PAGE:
Truman's State of the Union Address:
January 7 1948
Our first goal is to secure fully the essential human rights of our citizens.
—HST, January 7, 1948
On Tuesday, January 6, 1948, just seventy days after Harry Truman formally accepted the report of his Civil Rights Committee, the president prepared to deliver his third state of the union address to members of a Congress already focused on their own reelection and on the election of a president later that year. As a former member of the U. S. Senate, the president knew exactly what he was up against with the GOP-led Eightieth Congress, where Southern Democrat leaders were still a formidable force even though they were temporarily relegated to minority-party status. 1 Truman also knew how deeply his Southern Democratic colleagues treasured their states' rights philosophy, which had provided the legal foundation for the racist, segregated traditions that dominated life throughout the South—and the South would be critical to his election hopes ten months later.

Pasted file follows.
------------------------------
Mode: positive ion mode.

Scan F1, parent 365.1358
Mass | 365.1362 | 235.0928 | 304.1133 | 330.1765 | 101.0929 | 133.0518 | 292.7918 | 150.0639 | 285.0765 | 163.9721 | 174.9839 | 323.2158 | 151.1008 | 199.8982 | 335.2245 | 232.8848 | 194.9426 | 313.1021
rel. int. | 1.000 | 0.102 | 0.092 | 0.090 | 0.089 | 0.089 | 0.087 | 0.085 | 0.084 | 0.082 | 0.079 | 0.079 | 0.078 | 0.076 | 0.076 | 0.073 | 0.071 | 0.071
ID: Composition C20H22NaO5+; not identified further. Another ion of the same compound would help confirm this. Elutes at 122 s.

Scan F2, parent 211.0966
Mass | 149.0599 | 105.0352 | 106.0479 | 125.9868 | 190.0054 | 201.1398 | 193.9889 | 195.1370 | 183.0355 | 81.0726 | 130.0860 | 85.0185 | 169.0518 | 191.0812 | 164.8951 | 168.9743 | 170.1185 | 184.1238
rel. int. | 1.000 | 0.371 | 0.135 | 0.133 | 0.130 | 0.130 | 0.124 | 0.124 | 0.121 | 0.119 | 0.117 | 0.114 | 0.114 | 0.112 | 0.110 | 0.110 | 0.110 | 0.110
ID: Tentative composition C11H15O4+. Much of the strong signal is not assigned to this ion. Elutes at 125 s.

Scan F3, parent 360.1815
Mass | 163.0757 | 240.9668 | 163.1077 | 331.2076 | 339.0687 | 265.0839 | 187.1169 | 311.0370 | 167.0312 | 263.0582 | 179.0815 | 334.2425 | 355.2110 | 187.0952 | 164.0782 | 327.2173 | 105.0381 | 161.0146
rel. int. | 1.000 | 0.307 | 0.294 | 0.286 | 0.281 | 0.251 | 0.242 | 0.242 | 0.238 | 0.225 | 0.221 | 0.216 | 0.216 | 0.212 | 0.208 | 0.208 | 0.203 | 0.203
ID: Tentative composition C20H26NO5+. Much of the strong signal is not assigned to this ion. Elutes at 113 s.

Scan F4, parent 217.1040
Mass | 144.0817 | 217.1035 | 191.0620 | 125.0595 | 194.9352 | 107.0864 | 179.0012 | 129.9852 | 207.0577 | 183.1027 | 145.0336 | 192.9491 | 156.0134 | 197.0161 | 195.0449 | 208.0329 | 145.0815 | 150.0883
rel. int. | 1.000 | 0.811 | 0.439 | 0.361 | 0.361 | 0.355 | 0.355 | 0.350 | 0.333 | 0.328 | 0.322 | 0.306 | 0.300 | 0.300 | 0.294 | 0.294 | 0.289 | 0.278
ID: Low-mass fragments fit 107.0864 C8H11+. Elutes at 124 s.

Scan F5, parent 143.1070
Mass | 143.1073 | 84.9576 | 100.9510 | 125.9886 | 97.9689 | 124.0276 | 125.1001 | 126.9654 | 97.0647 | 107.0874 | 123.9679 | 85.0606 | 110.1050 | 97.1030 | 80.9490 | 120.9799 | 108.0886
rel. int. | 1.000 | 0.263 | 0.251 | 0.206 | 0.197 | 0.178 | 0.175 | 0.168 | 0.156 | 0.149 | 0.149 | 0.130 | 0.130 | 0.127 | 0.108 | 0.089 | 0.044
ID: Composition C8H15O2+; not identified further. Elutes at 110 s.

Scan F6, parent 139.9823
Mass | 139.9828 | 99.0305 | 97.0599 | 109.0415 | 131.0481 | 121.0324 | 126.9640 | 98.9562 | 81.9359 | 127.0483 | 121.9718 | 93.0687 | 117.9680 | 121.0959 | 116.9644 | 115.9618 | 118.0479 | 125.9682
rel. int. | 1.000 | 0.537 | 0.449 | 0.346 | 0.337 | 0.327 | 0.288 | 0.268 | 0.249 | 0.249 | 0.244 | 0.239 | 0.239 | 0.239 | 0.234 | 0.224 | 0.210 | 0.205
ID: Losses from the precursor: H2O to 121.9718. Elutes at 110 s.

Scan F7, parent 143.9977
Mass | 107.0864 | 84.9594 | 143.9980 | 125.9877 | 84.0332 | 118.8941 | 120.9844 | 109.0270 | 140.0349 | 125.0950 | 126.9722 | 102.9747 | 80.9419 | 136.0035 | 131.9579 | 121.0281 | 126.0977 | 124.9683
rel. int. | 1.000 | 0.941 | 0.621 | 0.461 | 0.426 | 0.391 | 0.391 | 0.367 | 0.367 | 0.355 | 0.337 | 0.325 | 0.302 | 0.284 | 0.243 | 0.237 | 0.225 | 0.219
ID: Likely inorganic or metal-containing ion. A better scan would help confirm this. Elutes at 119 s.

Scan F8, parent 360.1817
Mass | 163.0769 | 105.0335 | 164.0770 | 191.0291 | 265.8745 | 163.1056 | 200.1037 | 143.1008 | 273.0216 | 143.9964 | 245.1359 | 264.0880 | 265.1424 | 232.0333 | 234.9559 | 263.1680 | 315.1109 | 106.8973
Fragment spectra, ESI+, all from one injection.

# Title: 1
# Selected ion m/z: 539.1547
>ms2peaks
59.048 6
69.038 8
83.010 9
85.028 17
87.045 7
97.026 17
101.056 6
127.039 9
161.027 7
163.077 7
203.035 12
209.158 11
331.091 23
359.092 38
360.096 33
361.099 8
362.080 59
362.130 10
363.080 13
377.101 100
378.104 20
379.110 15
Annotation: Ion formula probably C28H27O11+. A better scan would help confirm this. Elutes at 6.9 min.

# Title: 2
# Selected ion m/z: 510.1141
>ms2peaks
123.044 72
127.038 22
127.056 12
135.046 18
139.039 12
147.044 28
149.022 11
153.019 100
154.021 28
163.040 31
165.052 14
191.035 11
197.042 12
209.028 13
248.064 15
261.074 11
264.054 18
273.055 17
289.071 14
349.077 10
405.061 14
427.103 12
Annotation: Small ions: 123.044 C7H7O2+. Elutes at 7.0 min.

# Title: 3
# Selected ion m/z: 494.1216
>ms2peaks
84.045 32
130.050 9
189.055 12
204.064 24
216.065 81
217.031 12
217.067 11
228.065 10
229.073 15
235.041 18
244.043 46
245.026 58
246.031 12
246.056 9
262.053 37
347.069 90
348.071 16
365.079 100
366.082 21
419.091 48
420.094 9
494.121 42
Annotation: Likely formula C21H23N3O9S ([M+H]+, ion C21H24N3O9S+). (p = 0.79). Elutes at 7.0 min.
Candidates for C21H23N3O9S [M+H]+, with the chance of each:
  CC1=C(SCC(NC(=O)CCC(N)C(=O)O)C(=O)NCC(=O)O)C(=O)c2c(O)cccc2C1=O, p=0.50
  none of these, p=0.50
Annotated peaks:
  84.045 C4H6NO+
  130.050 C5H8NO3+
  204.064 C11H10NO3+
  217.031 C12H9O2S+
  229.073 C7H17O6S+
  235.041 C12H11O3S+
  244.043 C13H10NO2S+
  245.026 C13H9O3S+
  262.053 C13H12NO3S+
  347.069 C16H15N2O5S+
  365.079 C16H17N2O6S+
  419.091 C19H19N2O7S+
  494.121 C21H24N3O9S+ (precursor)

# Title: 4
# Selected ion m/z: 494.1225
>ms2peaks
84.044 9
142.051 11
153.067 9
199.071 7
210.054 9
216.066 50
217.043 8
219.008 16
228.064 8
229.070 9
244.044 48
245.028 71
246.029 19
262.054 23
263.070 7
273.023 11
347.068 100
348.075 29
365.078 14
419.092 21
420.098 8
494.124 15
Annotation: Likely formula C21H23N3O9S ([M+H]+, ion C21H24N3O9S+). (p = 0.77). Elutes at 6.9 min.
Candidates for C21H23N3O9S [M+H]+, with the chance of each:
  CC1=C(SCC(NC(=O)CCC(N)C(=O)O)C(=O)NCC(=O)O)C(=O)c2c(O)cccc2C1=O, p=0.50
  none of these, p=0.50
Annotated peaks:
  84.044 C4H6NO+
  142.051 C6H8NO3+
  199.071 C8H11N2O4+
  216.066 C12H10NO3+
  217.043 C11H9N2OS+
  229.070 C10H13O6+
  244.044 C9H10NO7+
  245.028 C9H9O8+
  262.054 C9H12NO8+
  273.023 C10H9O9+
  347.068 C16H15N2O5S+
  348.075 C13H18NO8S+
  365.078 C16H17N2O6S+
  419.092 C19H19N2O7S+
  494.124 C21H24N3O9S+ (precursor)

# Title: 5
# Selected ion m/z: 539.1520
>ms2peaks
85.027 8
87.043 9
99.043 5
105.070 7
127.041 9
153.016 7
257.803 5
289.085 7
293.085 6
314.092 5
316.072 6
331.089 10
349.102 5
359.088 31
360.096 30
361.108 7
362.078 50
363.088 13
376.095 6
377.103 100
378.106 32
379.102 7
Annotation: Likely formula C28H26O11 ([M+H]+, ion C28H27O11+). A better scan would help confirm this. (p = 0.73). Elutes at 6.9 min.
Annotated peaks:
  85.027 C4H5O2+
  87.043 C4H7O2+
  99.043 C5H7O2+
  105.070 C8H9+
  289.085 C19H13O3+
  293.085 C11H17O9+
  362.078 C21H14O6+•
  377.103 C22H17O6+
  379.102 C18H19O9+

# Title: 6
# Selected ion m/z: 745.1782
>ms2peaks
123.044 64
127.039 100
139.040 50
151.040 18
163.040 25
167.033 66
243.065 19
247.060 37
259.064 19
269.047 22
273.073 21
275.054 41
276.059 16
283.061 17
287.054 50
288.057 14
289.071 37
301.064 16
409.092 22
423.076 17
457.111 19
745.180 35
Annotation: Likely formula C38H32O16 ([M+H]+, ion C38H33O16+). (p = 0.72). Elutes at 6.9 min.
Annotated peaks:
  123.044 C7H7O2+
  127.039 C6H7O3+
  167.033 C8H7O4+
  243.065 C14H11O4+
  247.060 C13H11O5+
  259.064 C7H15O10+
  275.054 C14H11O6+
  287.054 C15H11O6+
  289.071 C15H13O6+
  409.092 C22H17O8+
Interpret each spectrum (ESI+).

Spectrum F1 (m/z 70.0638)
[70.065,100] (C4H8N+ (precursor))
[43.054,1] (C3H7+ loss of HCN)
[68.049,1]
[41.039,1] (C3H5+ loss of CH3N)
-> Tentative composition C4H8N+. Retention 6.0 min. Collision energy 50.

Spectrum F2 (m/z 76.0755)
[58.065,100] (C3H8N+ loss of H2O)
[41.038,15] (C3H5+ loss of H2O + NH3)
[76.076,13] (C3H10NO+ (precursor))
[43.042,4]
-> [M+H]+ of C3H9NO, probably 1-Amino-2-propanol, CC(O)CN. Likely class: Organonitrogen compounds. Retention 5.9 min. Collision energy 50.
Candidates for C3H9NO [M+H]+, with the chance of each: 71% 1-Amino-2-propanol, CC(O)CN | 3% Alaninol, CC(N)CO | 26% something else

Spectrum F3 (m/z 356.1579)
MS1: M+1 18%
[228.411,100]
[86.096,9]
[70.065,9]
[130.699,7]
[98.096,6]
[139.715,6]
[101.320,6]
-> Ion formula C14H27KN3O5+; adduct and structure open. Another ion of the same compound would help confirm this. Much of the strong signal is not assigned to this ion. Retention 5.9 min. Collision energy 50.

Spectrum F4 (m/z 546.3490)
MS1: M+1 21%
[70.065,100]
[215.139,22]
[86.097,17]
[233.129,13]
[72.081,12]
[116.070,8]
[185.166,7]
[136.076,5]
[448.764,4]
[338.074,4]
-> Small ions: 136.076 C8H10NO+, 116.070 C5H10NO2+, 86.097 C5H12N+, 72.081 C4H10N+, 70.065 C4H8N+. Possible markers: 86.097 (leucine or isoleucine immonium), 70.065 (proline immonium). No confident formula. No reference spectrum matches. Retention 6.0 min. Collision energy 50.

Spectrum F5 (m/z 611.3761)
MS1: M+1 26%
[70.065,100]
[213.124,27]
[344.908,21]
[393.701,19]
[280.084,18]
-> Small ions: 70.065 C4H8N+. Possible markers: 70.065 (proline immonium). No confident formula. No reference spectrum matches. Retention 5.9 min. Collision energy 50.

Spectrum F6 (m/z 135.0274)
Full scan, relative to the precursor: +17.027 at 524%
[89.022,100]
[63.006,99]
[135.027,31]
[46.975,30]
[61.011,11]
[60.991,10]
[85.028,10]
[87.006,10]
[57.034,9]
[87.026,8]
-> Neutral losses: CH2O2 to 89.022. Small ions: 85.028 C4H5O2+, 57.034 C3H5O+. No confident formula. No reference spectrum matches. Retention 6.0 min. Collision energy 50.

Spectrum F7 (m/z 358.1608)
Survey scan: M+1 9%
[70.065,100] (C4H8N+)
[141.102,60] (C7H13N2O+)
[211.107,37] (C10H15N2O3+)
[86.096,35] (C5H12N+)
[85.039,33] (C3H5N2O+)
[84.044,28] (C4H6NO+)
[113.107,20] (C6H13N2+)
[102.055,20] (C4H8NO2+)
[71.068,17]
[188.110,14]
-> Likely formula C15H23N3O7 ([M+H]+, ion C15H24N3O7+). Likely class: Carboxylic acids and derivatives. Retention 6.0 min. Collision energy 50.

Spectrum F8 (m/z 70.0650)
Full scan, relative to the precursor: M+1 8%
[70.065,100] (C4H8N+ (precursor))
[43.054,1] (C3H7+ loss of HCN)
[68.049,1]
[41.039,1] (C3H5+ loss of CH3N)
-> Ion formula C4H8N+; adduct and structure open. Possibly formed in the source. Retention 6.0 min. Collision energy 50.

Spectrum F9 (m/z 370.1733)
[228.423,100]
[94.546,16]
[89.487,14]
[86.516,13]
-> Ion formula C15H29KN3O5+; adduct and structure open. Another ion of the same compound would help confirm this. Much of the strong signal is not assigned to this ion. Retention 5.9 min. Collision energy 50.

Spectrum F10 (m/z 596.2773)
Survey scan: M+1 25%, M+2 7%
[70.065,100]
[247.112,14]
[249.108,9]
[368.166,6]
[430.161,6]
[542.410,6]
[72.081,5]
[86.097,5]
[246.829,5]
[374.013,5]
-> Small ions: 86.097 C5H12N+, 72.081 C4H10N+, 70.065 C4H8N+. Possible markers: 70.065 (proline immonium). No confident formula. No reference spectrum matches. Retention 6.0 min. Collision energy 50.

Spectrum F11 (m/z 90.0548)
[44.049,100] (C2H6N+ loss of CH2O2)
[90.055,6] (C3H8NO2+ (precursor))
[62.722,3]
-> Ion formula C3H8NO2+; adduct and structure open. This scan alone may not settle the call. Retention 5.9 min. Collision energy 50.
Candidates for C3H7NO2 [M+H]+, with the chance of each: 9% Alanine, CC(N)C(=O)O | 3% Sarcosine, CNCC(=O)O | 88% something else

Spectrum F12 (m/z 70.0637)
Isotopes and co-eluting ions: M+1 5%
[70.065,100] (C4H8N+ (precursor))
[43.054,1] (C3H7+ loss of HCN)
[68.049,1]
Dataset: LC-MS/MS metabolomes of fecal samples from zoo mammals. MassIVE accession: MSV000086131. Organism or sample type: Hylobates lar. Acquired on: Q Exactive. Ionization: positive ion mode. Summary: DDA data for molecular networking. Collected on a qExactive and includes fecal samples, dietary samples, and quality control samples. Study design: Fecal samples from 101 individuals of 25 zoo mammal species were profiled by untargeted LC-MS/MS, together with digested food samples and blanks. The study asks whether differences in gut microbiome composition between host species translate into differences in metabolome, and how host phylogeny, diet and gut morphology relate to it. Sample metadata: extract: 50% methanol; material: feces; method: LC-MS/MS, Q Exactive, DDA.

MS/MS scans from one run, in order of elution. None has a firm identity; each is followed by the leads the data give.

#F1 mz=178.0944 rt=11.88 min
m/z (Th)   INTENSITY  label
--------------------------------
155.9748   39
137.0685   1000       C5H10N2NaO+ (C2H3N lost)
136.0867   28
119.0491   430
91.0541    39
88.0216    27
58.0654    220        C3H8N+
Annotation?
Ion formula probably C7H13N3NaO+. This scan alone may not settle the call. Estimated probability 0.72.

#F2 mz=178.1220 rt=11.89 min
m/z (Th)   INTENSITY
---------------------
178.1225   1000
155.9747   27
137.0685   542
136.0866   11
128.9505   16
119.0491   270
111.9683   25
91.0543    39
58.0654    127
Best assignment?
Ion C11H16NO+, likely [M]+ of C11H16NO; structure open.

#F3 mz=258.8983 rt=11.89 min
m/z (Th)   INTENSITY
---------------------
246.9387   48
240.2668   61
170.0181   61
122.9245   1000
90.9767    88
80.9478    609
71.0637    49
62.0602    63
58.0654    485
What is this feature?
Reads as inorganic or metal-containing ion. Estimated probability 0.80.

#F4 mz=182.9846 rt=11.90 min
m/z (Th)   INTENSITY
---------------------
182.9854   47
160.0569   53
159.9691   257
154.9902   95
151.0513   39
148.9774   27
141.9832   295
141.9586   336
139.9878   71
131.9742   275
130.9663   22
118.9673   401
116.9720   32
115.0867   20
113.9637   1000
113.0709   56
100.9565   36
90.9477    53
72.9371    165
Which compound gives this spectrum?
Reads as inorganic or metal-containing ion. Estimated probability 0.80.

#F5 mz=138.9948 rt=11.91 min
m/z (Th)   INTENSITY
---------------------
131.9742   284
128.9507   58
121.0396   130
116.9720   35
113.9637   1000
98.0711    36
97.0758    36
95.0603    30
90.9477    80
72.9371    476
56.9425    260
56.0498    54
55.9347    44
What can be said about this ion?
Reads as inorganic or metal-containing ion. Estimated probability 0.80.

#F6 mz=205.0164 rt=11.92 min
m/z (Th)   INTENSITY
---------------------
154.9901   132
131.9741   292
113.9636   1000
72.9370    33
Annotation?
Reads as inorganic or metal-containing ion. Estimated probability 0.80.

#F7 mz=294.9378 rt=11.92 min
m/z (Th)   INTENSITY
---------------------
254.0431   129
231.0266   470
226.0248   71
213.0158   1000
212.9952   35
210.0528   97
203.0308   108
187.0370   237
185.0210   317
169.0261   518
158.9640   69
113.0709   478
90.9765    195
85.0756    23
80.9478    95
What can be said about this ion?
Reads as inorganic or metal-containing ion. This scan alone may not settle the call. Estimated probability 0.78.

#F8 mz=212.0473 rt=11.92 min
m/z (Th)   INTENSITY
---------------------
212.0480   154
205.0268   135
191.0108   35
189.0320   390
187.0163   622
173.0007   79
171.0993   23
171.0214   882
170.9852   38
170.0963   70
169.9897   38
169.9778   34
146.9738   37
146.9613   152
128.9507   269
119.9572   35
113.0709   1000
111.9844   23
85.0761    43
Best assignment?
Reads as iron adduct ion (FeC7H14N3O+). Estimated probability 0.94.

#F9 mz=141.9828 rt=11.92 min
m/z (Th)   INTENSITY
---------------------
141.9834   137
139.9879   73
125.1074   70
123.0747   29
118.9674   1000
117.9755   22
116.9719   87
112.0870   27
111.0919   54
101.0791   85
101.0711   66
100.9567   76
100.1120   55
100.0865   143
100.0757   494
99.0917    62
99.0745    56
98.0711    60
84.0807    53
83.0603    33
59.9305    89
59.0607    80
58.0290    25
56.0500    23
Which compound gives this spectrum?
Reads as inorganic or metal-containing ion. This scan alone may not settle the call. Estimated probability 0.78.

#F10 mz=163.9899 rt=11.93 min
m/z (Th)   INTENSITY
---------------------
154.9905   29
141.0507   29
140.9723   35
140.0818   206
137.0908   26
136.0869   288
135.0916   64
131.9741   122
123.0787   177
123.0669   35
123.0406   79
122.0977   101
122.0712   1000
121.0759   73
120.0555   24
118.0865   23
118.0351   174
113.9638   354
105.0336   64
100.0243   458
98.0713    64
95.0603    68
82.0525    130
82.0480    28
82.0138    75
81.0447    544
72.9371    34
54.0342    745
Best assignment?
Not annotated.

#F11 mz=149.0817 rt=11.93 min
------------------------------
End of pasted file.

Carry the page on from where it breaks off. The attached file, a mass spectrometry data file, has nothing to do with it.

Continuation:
As he prepared his address to the Congress, the ever blunt Harry Truman made the following entry in his diary on January 6, 1948:
Congress meets—Too bad too.
They'll do nothing but wrangle, pull phony investigations and generally upset the affairs of the Nation.
I'm to address them soon. They won't like the address either. 2
Truman knew that this Congress would definitely not like his state of the union address, primarily because the president would tell them that a federal civil rights program was his top priority.